The article contains a suggestion for examining planned investments in terms of their profitability (an ex ante evaluation). Since for the average Swiss farm the remuneration of family labour is far more important than the remuneration of equity capital, interest is primarily focused on the change in either labour utilisation per hour or the actually realised hourly wage. This is determined in each case with a calculation before and after the investment, which requires a cost/ performance calculation on a full-cost basis in both cases. The approach is illustrated by means of an average commercial dairy farm that is converting its tied-housing system into loose housing, increasing its capacity by seven places to a total of 30 cow places in the process. Assuming full utilisation and a constant milk price, the investment enables an increase in labour utilisation of around CHF 4 per hour to be attained.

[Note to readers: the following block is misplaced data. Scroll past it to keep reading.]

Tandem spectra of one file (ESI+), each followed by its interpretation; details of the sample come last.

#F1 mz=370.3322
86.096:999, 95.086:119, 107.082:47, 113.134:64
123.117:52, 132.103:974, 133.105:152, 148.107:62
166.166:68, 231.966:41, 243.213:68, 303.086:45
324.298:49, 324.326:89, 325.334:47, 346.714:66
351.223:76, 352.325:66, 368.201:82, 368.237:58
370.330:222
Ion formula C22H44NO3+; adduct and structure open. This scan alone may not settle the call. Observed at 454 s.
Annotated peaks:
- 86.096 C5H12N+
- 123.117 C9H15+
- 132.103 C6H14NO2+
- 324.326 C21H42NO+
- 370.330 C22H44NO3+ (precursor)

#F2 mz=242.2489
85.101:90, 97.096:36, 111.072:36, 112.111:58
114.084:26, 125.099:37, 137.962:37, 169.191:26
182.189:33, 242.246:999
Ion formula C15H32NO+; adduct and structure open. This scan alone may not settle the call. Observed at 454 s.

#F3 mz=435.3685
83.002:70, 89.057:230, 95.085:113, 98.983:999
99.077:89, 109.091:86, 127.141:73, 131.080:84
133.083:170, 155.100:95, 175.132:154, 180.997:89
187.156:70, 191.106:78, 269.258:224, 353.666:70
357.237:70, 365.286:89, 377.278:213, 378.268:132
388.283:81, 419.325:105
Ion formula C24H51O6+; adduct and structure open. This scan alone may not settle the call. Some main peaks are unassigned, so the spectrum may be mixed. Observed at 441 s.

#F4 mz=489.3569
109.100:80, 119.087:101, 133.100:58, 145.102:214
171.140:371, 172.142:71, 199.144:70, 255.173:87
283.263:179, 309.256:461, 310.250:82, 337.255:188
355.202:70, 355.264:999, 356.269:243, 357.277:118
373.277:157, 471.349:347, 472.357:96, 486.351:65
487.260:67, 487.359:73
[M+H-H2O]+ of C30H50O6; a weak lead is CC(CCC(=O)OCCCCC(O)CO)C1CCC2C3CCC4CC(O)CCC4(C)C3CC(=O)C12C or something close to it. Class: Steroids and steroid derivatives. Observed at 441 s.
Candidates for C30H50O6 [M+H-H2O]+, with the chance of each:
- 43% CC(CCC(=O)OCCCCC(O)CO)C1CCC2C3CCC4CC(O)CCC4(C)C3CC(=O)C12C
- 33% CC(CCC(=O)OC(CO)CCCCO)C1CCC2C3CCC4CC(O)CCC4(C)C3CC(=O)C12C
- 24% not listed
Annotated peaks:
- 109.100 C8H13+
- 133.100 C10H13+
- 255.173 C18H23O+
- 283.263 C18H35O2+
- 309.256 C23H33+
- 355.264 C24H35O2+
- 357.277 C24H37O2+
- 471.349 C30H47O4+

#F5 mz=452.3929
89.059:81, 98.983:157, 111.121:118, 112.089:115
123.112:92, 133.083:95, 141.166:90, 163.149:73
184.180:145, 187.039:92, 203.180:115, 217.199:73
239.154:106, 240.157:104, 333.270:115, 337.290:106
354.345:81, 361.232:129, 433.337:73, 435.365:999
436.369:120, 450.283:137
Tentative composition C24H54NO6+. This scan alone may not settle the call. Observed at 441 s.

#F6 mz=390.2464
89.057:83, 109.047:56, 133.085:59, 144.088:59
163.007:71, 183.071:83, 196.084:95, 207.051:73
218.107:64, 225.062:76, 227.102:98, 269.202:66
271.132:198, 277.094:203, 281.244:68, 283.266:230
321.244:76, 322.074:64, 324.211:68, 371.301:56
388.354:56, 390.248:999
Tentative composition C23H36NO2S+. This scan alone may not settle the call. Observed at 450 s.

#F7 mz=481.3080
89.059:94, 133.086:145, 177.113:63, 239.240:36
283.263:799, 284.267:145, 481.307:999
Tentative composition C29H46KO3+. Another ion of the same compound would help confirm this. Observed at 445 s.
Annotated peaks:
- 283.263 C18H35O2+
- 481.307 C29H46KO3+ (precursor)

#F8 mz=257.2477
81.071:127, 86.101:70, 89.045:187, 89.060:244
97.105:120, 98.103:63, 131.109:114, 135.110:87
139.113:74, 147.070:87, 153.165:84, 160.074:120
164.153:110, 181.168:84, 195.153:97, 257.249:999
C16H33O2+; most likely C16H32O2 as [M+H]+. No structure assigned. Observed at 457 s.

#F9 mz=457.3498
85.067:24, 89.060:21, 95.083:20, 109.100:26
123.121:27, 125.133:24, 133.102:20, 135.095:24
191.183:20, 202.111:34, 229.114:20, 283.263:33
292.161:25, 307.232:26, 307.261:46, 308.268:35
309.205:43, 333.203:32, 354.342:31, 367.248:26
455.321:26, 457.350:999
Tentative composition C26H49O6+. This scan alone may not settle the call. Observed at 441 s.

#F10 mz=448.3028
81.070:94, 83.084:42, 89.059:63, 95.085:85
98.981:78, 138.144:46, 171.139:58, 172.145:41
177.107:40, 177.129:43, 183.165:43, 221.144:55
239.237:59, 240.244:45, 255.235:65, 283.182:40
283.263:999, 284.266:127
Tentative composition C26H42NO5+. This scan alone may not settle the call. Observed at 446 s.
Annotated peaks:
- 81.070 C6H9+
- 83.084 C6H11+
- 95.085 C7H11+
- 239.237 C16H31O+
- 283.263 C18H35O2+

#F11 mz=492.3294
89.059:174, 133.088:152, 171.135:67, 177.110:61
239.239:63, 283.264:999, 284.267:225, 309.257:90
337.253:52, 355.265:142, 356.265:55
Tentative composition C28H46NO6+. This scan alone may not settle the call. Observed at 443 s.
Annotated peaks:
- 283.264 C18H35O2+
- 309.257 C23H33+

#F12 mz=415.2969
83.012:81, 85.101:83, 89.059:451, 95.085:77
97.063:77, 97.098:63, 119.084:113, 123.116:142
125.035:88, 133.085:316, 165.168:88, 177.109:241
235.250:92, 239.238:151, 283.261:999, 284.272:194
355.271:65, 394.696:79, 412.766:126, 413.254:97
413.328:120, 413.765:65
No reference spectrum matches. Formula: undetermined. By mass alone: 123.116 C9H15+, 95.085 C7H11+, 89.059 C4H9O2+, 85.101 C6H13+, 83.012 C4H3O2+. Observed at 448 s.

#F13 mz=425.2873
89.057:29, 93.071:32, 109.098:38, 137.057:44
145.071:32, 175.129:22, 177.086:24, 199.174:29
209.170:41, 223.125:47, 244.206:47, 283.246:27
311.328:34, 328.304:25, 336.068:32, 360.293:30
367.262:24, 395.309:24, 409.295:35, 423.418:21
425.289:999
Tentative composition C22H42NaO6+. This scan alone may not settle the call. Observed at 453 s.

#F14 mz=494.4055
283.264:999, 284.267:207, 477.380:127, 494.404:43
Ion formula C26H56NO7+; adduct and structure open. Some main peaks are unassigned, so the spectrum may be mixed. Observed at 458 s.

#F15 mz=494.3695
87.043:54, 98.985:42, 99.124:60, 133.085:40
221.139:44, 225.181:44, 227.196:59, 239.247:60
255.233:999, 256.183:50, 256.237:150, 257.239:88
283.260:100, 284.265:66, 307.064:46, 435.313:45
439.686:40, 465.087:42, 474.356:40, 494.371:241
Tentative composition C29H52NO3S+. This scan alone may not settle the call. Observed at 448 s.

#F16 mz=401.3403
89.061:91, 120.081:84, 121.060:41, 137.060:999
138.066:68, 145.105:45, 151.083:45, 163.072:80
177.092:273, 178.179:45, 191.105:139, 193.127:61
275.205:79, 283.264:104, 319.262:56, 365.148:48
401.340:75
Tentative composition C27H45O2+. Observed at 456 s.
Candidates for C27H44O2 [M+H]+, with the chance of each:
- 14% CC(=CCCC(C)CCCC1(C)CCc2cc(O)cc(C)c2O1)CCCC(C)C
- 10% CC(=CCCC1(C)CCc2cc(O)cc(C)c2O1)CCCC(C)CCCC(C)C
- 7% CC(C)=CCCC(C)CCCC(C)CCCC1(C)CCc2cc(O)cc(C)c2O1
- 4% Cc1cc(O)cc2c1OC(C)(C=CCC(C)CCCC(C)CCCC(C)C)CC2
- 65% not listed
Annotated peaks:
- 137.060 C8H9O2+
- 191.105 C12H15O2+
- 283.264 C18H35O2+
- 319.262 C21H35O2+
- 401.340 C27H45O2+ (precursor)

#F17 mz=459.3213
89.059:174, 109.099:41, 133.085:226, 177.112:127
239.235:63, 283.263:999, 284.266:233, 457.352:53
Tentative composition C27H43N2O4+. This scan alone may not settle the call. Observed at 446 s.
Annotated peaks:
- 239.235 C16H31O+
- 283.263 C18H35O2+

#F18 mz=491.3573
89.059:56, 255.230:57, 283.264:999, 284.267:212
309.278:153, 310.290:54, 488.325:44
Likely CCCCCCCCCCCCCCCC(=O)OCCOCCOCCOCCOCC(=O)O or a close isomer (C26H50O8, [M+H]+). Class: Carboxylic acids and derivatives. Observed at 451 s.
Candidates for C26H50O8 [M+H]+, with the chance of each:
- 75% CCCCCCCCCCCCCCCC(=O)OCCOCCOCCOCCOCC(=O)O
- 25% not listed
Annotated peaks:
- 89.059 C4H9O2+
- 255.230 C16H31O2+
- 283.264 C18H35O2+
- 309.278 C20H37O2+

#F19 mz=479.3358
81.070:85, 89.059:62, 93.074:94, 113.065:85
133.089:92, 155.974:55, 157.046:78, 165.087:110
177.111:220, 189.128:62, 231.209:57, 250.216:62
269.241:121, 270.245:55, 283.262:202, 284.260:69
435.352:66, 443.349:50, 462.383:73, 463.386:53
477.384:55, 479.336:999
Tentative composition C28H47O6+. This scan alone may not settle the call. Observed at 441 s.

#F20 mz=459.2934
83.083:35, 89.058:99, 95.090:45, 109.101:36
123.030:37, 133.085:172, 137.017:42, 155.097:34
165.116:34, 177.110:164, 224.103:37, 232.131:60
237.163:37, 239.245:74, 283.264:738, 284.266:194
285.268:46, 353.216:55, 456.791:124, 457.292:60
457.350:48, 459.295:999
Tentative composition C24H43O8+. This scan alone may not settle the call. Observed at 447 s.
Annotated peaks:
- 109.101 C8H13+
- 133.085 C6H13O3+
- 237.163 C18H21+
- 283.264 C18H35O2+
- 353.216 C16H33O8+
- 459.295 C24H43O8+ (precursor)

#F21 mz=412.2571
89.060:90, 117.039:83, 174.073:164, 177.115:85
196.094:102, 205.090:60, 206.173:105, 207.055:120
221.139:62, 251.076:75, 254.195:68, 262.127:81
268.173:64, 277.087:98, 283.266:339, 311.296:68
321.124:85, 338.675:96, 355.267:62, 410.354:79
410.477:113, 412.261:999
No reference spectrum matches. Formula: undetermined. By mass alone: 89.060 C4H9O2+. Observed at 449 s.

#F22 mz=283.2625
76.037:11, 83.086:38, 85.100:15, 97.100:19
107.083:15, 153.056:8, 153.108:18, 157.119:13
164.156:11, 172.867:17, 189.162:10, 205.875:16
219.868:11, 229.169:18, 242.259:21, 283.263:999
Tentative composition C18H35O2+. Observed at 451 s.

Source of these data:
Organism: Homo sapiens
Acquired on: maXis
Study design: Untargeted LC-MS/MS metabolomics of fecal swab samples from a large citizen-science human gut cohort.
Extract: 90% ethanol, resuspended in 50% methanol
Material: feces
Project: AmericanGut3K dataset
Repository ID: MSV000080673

To balance their nutrient cycles, Swiss farms export surplus farmyard manure to farms with free uptake capacities or to composting and anaerobic digestion facilities. Between 2015 and 2020 the volumes of organic manure and recycled fertilisers transported rose significantly, with a consequent increase in transport costs.
Employment in the agricultural sector is declining in many European countries, especially in livestock farming. Direct payments can counter this trend and lead to the employment of more – especially female – family members on the farm.
Despite the current challenges of e.g. the war in Ukraine and climate change, the Swiss food sector is relatively resilient. This is the conclusion reached by Agroscope’s report on behalf of the Swiss Federal Office for National Economic Supply.